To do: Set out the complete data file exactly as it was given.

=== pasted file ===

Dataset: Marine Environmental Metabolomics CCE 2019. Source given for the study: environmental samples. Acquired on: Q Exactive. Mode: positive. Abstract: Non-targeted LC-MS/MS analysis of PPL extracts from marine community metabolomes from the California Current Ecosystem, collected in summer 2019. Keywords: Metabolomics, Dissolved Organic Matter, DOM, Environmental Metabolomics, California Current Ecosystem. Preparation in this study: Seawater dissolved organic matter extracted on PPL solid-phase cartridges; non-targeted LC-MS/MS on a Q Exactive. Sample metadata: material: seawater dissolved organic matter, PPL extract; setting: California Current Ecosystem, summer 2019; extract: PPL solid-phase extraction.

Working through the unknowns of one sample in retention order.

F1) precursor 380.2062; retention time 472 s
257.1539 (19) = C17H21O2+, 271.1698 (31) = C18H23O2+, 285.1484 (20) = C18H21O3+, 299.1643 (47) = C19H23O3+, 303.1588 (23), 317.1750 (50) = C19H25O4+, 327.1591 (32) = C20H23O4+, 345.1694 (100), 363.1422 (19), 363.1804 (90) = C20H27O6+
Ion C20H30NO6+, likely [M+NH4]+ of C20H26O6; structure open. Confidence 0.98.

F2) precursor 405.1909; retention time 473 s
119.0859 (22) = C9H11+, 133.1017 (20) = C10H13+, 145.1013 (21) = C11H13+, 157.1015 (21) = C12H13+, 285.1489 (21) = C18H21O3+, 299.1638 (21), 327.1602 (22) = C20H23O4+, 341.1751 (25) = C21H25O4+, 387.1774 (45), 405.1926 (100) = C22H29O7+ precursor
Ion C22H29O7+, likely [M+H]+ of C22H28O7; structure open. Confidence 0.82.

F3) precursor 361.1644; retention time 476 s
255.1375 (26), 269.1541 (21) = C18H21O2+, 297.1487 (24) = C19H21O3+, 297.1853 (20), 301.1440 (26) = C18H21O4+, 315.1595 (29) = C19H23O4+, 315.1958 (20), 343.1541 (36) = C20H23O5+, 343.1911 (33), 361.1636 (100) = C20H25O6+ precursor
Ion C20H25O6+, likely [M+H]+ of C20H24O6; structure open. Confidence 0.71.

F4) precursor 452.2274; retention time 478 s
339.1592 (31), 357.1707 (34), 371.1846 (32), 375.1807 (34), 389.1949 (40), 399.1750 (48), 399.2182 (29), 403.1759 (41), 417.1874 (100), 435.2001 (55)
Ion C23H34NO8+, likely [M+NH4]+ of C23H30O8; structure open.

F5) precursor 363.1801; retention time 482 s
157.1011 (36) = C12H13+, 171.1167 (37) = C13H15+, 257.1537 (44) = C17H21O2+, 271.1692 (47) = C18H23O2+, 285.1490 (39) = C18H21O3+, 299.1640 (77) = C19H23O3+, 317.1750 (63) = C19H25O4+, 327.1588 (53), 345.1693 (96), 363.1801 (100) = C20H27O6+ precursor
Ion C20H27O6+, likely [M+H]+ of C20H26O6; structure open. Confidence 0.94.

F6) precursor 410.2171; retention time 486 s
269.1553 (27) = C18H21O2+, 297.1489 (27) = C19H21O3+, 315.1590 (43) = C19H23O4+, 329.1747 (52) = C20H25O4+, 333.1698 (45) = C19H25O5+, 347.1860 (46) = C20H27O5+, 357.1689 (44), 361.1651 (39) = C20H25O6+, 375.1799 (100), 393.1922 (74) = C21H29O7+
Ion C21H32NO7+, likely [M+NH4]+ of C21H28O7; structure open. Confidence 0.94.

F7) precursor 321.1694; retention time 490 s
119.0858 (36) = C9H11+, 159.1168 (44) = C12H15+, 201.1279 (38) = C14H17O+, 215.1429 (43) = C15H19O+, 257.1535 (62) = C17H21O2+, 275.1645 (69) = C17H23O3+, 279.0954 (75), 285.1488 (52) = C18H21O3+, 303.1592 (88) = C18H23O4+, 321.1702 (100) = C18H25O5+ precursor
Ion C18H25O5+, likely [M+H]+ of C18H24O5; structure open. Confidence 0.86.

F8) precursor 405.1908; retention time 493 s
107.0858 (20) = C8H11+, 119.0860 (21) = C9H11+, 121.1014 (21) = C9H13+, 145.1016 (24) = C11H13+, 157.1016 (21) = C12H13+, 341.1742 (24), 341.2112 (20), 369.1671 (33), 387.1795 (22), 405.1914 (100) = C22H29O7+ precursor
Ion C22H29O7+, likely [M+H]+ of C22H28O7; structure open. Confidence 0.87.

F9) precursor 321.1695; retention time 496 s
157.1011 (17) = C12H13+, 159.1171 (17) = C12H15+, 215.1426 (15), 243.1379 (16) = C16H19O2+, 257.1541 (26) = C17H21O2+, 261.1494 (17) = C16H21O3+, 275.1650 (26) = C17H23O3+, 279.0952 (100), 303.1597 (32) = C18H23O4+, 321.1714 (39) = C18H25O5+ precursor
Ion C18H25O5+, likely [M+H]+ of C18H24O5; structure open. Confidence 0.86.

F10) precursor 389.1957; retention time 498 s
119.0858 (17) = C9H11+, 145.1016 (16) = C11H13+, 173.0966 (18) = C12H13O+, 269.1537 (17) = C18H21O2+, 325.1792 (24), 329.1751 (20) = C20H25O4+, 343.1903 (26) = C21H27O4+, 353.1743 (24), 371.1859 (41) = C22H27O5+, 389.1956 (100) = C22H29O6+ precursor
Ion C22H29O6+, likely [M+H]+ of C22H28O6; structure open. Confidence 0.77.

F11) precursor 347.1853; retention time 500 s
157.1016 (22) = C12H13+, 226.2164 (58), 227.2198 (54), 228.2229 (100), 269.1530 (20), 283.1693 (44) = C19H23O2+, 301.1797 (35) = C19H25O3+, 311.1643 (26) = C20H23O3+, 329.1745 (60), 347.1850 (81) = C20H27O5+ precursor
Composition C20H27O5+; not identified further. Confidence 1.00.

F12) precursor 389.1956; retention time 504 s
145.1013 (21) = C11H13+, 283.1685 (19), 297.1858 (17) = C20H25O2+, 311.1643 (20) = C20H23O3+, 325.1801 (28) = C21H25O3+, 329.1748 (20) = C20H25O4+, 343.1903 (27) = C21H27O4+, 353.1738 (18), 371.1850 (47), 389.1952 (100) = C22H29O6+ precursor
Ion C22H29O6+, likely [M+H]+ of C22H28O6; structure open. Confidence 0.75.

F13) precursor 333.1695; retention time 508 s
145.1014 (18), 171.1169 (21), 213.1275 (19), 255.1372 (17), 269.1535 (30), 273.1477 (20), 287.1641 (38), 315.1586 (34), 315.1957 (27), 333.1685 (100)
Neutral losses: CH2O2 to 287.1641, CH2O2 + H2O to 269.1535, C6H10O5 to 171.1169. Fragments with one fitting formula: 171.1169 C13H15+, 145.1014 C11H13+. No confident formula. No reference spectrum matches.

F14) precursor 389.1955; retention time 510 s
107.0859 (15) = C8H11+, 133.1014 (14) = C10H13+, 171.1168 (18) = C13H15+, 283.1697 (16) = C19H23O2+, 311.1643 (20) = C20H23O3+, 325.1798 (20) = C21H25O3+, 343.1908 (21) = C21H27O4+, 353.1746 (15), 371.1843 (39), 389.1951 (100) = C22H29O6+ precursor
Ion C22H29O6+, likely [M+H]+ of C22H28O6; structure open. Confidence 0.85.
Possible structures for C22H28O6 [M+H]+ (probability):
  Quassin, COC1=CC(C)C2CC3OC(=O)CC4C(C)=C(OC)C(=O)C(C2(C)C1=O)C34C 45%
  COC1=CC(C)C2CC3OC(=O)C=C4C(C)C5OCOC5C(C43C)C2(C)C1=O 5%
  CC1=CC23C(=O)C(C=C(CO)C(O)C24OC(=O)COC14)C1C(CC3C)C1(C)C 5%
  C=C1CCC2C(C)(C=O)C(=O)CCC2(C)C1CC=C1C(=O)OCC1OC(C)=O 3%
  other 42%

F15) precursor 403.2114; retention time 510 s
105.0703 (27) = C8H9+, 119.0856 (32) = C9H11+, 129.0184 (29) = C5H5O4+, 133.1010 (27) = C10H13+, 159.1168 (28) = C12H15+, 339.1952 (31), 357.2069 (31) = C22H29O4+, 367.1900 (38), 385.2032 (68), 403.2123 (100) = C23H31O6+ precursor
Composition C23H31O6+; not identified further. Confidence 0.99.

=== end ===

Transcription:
Dataset: Marine Environmental Metabolomics CCE 2019. Source given for the study: environmental samples. Acquired on: Q Exactive. Mode: positive. Abstract: Non-targeted LC-MS/MS analysis of PPL extracts from marine community metabolomes from the California Current Ecosystem, collected in summer 2019. Keywords: Metabolomics, Dissolved Organic Matter, DOM, Environmental Metabolomics, California Current Ecosystem. Preparation in this study: Seawater dissolved organic matter extracted on PPL solid-phase cartridges; non-targeted LC-MS/MS on a Q Exactive. Sample metadata: material: seawater dissolved organic matter, PPL extract; setting: California Current Ecosystem, summer 2019; extract: PPL solid-phase extraction.

Working through the unknowns of one sample in retention order.

F1) precursor 380.2062; retention time 472 s
257.1539 (19) = C17H21O2+, 271.1698 (31) = C18H23O2+, 285.1484 (20) = C18H21O3+, 299.1643 (47) = C19H23O3+, 303.1588 (23), 317.1750 (50) = C19H25O4+, 327.1591 (32) = C20H23O4+, 345.1694 (100), 363.1422 (19), 363.1804 (90) = C20H27O6+
Ion C20H30NO6+, likely [M+NH4]+ of C20H26O6; structure open. Confidence 0.98.

F2) precursor 405.1909; retention time 473 s
119.0859 (22) = C9H11+, 133.1017 (20) = C10H13+, 145.1013 (21) = C11H13+, 157.1015 (21) = C12H13+, 285.1489 (21) = C18H21O3+, 299.1638 (21), 327.1602 (22) = C20H23O4+, 341.1751 (25) = C21H25O4+, 387.1774 (45), 405.1926 (100) = C22H29O7+ precursor
Ion C22H29O7+, likely [M+H]+ of C22H28O7; structure open. Confidence 0.82.

F3) precursor 361.1644; retention time 476 s
255.1375 (26), 269.1541 (21) = C18H21O2+, 297.1487 (24) = C19H21O3+, 297.1853 (20), 301.1440 (26) = C18H21O4+, 315.1595 (29) = C19H23O4+, 315.1958 (20), 343.1541 (36) = C20H23O5+, 343.1911 (33), 361.1636 (100) = C20H25O6+ precursor
Ion C20H25O6+, likely [M+H]+ of C20H24O6; structure open. Confidence 0.71.

F4) precursor 452.2274; retention time 478 s
339.1592 (31), 357.1707 (34), 371.1846 (32), 375.1807 (34), 389.1949 (40), 399.1750 (48), 399.2182 (29), 403.1759 (41), 417.1874 (100), 435.2001 (55)
Ion C23H34NO8+, likely [M+NH4]+ of C23H30O8; structure open.

F5) precursor 363.1801; retention time 482 s
157.1011 (36) = C12H13+, 171.1167 (37) = C13H15+, 257.1537 (44) = C17H21O2+, 271.1692 (47) = C18H23O2+, 285.1490 (39) = C18H21O3+, 299.1640 (77) = C19H23O3+, 317.1750 (63) = C19H25O4+, 327.1588 (53), 345.1693 (96), 363.1801 (100) = C20H27O6+ precursor
Ion C20H27O6+, likely [M+H]+ of C20H26O6; structure open. Confidence 0.94.

F6) precursor 410.2171; retention time 486 s
269.1553 (27) = C18H21O2+, 297.1489 (27) = C19H21O3+, 315.1590 (43) = C19H23O4+, 329.1747 (52) = C20H25O4+, 333.1698 (45) = C19H25O5+, 347.1860 (46) = C20H27O5+, 357.1689 (44), 361.1651 (39) = C20H25O6+, 375.1799 (100), 393.1922 (74) = C21H29O7+
Ion C21H32NO7+, likely [M+NH4]+ of C21H28O7; structure open. Confidence 0.94.

F7) precursor 321.1694; retention time 490 s
119.0858 (36) = C9H11+, 159.1168 (44) = C12H15+, 201.1279 (38) = C14H17O+, 215.1429 (43) = C15H19O+, 257.1535 (62) = C17H21O2+, 275.1645 (69) = C17H23O3+, 279.0954 (75), 285.1488 (52) = C18H21O3+, 303.1592 (88) = C18H23O4+, 321.1702 (100) = C18H25O5+ precursor
Ion C18H25O5+, likely [M+H]+ of C18H24O5; structure open. Confidence 0.86.

F8) precursor 405.1908; retention time 493 s
107.0858 (20) = C8H11+, 119.0860 (21) = C9H11+, 121.1014 (21) = C9H13+, 145.1016 (24) = C11H13+, 157.1016 (21) = C12H13+, 341.1742 (24), 341.2112 (20), 369.1671 (33), 387.1795 (22), 405.1914 (100) = C22H29O7+ precursor
Ion C22H29O7+, likely [M+H]+ of C22H28O7; structure open. Confidence 0.87.

F9) precursor 321.1695; retention time 496 s
157.1011 (17) = C12H13+, 159.1171 (17) = C12H15+, 215.1426 (15), 243.1379 (16) = C16H19O2+, 257.1541 (26) = C17H21O2+, 261.1494 (17) = C16H21O3+, 275.1650 (26) = C17H23O3+, 279.0952 (100), 303.1597 (32) = C18H23O4+, 321.1714 (39) = C18H25O5+ precursor
Ion C18H25O5+, likely [M+H]+ of C18H24O5; structure open. Confidence 0.86.

F10) precursor 389.1957; retention time 498 s
119.0858 (17) = C9H11+, 145.1016 (16) = C11H13+, 173.0966 (18) = C12H13O+, 269.1537 (17) = C18H21O2+, 325.1792 (24), 329.1751 (20) = C20H25O4+, 343.1903 (26) = C21H27O4+, 353.1743 (24), 371.1859 (41) = C22H27O5+, 389.1956 (100) = C22H29O6+ precursor
Ion C22H29O6+, likely [M+H]+ of C22H28O6; structure open. Confidence 0.77.

F11) precursor 347.1853; retention time 500 s
157.1016 (22) = C12H13+, 226.2164 (58), 227.2198 (54), 228.2229 (100), 269.1530 (20), 283.1693 (44) = C19H23O2+, 301.1797 (35) = C19H25O3+, 311.1643 (26) = C20H23O3+, 329.1745 (60), 347.1850 (81) = C20H27O5+ precursor
Composition C20H27O5+; not identified further. Confidence 1.00.

F12) precursor 389.1956; retention time 504 s
145.1013 (21) = C11H13+, 283.1685 (19), 297.1858 (17) = C20H25O2+, 311.1643 (20) = C20H23O3+, 325.1801 (28) = C21H25O3+, 329.1748 (20) = C20H25O4+, 343.1903 (27) = C21H27O4+, 353.1738 (18), 371.1850 (47), 389.1952 (100) = C22H29O6+ precursor
Ion C22H29O6+, likely [M+H]+ of C22H28O6; structure open. Confidence 0.75.

F13) precursor 333.1695; retention time 508 s
145.1014 (18), 171.1169 (21), 213.1275 (19), 255.1372 (17), 269.1535 (30), 273.1477 (20), 287.1641 (38), 315.1586 (34), 315.1957 (27), 333.1685 (100)
Neutral losses: CH2O2 to 287.1641, CH2O2 + H2O to 269.1535, C6H10O5 to 171.1169. Fragments with one fitting formula: 171.1169 C13H15+, 145.1014 C11H13+. No confident formula. No reference spectrum matches.

F14) precursor 389.1955; retention time 510 s
107.0859 (15) = C8H11+, 133.1014 (14) = C10H13+, 171.1168 (18) = C13H15+, 283.1697 (16) = C19H23O2+, 311.1643 (20) = C20H23O3+, 325.1798 (20) = C21H25O3+, 343.1908 (21) = C21H27O4+, 353.1746 (15), 371.1843 (39), 389.1951 (100) = C22H29O6+ precursor
Ion C22H29O6+, likely [M+H]+ of C22H28O6; structure open. Confidence 0.85.
Possible structures for C22H28O6 [M+H]+ (probability):
  Quassin, COC1=CC(C)C2CC3OC(=O)CC4C(C)=C(OC)C(=O)C(C2(C)C1=O)C34C 45%
  COC1=CC(C)C2CC3OC(=O)C=C4C(C)C5OCOC5C(C43C)C2(C)C1=O 5%
  CC1=CC23C(=O)C(C=C(CO)C(O)C24OC(=O)COC14)C1C(CC3C)C1(C)C 5%
  C=C1CCC2C(C)(C=O)C(=O)CCC2(C)C1CC=C1C(=O)OCC1OC(C)=O 3%
  other 42%

F15) precursor 403.2114; retention time 510 s
105.0703 (27) = C8H9+, 119.0856 (32) = C9H11+, 129.0184 (29) = C5H5O4+, 133.1010 (27) = C10H13+, 159.1168 (28) = C12H15+, 339.1952 (31), 357.2069 (31) = C22H29O4+, 367.1900 (38), 385.2032 (68), 403.2123 (100) = C23H31O6+ precursor
Composition C23H31O6+; not identified further. Confidence 0.99.